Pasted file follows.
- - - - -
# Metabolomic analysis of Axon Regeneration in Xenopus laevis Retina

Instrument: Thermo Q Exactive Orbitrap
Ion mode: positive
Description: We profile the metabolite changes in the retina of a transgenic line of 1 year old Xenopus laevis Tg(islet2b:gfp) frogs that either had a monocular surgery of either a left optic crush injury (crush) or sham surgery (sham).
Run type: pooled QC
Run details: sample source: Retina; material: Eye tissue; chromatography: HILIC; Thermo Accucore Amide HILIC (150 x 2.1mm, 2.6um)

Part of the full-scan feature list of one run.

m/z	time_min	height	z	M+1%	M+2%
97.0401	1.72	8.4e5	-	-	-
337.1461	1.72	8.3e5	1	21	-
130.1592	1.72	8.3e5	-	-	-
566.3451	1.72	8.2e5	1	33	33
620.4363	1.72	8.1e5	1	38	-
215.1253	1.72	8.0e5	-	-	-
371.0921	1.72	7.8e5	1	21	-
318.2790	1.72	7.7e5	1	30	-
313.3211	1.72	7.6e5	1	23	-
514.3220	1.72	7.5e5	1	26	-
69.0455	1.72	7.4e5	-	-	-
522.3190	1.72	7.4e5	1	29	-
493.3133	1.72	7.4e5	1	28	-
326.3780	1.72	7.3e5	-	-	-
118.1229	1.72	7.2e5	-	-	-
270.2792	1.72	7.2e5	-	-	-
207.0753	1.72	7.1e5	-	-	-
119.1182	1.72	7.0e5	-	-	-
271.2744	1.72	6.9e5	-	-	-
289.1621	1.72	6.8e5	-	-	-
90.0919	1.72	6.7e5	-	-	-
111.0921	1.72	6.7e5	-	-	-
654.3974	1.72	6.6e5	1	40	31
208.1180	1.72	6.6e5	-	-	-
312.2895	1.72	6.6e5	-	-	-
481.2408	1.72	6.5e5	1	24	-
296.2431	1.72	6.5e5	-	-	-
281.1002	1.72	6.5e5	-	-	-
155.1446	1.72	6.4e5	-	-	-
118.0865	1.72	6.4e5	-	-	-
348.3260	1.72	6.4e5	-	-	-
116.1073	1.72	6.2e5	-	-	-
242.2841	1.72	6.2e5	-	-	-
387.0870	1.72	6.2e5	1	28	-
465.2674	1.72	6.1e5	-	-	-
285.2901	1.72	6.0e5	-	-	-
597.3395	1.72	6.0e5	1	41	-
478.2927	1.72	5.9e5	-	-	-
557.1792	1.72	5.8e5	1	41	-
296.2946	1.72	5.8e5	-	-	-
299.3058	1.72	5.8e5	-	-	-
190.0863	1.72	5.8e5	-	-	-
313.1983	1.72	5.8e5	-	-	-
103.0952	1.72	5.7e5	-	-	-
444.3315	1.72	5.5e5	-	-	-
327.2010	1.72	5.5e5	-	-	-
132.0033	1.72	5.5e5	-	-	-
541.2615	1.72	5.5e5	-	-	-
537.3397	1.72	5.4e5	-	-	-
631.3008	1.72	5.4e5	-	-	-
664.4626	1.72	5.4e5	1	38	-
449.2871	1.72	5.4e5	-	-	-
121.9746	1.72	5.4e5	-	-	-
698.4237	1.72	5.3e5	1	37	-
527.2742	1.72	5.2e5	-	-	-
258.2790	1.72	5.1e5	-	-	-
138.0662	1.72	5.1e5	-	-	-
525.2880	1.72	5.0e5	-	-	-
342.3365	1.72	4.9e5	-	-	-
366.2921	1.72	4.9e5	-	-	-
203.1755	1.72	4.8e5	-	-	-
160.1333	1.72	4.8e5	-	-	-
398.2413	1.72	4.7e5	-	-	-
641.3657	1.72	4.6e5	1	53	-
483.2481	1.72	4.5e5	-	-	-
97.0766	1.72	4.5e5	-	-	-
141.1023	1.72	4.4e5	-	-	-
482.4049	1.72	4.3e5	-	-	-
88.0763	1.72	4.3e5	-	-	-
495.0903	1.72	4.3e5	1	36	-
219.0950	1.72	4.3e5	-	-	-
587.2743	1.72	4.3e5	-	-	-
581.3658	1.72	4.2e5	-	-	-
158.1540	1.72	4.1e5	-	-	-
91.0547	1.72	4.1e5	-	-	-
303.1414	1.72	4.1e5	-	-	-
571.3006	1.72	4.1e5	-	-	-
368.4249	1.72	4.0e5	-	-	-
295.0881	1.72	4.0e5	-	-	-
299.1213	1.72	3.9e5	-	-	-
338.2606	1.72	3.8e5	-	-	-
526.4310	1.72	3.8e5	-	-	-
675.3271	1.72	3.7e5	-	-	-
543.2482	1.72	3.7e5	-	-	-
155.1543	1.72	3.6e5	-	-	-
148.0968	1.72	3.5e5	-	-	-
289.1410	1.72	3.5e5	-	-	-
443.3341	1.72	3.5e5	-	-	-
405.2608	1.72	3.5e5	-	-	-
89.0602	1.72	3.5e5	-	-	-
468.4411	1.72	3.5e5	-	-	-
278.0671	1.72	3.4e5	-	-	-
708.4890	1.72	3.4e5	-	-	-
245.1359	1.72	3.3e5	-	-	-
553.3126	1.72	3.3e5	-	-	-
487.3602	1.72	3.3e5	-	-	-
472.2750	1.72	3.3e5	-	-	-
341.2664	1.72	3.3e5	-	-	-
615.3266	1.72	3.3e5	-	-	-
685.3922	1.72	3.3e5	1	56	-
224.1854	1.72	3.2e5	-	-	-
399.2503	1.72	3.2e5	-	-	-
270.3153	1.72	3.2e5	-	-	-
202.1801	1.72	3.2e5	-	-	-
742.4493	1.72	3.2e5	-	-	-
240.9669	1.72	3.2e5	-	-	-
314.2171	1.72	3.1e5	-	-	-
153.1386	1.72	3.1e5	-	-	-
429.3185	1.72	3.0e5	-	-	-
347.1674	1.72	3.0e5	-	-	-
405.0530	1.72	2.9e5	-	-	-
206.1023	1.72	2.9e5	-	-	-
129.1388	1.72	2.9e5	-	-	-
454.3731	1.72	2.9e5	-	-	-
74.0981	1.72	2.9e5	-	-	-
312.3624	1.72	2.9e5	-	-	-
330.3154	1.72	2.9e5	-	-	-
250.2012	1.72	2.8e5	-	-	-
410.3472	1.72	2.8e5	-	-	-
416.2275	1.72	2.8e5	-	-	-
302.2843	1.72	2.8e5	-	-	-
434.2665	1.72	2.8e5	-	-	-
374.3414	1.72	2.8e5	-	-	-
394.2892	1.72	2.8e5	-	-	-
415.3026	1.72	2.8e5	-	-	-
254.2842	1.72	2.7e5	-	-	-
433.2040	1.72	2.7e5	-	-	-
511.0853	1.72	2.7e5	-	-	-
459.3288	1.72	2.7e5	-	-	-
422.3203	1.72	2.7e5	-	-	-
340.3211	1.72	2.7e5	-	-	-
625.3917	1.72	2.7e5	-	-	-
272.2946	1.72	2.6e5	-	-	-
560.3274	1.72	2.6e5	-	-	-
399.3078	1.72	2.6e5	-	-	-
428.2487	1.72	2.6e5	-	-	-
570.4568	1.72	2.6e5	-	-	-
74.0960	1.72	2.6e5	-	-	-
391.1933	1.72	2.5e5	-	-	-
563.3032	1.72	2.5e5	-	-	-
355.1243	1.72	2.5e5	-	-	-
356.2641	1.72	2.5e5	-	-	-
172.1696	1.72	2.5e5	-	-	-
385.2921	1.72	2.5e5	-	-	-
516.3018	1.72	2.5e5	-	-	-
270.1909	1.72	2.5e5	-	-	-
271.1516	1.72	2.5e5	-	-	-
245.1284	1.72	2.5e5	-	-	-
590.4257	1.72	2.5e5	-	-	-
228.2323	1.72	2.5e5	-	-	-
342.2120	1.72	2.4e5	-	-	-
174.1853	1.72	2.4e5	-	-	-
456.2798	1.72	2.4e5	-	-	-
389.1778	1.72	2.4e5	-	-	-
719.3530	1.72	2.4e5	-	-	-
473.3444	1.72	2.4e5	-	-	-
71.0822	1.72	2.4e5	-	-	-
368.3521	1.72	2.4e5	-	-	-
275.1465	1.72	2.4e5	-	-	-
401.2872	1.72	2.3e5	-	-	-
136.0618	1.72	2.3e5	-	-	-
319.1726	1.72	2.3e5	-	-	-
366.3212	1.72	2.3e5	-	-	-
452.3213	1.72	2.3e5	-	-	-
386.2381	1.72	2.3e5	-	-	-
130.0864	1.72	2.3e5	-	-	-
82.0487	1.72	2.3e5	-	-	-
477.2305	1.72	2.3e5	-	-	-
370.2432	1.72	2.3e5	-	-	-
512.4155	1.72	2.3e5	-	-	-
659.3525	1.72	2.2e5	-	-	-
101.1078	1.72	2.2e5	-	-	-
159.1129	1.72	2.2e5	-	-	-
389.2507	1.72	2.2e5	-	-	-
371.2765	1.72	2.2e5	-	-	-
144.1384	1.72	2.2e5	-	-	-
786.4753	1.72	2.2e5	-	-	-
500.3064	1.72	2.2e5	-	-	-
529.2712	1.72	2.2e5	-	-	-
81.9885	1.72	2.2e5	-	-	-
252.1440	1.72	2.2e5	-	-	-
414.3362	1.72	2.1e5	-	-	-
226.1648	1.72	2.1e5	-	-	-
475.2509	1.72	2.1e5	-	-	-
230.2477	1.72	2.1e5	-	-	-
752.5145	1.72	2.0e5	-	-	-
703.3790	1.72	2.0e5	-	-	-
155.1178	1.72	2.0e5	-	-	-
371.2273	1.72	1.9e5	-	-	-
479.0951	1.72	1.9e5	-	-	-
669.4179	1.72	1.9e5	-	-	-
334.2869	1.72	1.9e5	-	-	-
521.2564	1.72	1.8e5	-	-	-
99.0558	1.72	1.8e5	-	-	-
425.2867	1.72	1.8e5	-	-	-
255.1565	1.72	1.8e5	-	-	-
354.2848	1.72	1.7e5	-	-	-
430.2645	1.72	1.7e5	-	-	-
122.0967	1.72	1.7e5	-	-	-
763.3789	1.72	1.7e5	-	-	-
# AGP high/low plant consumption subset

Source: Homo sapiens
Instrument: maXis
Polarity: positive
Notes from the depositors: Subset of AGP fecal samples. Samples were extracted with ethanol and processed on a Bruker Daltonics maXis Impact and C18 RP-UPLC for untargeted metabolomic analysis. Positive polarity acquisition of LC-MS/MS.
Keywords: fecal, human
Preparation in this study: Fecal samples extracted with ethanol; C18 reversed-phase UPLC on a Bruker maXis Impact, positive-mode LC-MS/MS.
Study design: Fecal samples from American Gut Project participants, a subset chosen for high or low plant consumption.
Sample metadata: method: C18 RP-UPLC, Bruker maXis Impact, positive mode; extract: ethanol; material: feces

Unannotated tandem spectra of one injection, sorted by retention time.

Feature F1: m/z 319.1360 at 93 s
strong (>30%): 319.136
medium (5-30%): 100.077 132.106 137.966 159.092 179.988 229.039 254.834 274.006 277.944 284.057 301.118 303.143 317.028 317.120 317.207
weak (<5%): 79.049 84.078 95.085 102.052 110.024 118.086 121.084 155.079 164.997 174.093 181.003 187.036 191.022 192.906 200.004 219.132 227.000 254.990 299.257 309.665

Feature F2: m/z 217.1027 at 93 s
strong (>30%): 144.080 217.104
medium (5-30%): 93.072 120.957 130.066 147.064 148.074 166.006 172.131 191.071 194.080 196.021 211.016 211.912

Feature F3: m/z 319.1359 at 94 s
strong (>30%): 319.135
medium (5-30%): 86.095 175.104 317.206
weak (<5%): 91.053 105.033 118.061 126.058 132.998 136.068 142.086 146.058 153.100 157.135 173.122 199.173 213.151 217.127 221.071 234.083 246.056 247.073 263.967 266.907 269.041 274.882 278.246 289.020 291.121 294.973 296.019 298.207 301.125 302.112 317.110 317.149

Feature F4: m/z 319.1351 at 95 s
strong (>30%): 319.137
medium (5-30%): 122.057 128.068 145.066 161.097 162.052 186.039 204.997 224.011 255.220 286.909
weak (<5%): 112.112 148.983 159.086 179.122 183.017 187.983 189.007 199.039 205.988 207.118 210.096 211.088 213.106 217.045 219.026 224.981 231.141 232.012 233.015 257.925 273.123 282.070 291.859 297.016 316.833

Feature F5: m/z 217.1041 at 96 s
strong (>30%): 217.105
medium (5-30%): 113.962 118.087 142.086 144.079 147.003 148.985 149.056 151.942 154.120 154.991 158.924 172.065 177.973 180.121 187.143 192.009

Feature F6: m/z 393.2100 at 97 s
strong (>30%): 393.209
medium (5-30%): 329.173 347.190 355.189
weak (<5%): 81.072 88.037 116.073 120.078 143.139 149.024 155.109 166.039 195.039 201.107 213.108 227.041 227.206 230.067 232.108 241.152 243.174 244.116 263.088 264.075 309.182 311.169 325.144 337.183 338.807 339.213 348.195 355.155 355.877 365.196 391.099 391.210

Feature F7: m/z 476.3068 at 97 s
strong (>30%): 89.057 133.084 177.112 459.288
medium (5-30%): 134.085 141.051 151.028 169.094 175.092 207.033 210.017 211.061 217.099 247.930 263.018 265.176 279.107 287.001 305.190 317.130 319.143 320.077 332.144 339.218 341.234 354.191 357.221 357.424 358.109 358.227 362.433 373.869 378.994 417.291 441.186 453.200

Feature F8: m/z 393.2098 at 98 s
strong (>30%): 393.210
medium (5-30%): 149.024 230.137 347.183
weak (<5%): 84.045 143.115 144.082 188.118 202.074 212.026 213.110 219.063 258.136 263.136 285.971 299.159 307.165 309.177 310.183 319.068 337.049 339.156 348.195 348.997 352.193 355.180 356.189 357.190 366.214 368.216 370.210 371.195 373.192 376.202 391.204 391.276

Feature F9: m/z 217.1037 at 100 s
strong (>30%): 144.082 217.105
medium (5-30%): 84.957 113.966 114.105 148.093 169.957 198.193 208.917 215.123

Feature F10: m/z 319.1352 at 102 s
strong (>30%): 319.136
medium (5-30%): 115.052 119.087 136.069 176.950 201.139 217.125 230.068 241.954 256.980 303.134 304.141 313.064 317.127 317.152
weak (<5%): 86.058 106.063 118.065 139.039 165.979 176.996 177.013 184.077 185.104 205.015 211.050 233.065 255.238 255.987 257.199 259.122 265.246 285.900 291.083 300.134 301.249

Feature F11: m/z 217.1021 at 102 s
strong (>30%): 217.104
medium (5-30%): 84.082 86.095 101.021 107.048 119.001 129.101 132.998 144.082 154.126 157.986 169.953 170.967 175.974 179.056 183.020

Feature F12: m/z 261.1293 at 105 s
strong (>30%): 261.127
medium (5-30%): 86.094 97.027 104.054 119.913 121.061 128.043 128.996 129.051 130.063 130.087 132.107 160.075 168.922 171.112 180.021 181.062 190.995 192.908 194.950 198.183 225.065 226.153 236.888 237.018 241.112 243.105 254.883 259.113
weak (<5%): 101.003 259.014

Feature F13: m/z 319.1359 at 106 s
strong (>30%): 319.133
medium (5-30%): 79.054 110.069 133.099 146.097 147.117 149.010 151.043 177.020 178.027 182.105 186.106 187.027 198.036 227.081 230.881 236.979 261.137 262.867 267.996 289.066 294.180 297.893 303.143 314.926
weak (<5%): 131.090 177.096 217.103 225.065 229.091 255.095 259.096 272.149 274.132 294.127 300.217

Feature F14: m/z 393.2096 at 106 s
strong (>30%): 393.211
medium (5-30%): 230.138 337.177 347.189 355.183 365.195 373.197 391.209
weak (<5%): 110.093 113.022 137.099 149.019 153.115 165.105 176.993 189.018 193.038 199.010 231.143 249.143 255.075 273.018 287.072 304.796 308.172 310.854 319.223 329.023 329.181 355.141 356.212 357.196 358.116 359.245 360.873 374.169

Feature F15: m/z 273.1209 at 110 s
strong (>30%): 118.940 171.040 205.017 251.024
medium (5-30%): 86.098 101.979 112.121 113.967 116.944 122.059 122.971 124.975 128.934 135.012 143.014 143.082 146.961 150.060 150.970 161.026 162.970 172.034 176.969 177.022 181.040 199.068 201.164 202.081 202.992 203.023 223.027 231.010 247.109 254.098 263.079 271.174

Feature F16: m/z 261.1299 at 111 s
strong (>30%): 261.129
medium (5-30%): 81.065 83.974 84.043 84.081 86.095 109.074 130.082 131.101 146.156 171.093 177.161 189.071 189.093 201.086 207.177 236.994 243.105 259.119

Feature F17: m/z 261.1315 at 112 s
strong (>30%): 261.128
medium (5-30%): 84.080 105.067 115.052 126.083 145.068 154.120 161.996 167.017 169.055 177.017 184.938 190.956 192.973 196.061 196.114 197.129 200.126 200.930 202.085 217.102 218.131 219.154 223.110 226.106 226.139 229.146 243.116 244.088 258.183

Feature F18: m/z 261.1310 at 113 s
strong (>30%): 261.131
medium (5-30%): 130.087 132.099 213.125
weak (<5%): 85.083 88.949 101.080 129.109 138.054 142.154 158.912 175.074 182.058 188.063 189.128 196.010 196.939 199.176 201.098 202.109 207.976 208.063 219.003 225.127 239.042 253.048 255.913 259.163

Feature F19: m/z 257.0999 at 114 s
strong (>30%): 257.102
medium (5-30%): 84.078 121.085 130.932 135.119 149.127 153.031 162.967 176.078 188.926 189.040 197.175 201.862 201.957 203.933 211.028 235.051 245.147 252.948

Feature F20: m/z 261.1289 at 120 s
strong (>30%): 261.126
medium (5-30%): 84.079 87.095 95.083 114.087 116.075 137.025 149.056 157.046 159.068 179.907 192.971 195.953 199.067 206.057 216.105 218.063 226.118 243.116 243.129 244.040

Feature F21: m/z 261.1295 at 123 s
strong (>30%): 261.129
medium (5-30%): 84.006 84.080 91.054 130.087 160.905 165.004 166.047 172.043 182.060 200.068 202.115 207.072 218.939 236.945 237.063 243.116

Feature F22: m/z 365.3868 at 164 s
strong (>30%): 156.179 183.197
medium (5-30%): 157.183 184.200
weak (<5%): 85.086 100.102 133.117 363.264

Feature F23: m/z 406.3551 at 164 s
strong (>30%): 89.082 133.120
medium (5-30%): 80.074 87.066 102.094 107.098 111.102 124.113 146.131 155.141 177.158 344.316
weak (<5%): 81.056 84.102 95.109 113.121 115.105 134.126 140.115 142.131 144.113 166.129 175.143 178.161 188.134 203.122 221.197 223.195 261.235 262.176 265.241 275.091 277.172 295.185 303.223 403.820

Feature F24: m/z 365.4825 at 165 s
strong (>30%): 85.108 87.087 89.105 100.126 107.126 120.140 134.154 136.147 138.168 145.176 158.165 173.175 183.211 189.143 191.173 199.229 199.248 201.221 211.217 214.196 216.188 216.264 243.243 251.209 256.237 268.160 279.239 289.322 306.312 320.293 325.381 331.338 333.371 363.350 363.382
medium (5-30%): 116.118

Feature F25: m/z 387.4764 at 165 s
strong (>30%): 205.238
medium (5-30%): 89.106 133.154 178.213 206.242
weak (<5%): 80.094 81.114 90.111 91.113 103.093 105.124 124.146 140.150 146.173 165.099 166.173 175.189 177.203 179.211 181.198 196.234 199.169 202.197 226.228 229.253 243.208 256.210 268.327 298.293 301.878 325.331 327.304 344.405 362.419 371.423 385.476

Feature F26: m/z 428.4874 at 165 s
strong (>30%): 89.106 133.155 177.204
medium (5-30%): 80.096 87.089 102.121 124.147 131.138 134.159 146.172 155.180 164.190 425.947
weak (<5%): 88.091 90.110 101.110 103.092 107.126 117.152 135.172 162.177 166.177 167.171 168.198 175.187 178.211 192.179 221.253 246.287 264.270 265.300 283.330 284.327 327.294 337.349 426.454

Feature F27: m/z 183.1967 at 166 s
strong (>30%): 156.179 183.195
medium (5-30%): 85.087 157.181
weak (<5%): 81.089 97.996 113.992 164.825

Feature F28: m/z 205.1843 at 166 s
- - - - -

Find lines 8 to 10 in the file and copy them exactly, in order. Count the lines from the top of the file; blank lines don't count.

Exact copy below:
m/z	time_min	height	z	M+1%	M+2%
97.0401	1.72	8.4e5	-	-	-
337.1461	1.72	8.3e5	1	21	-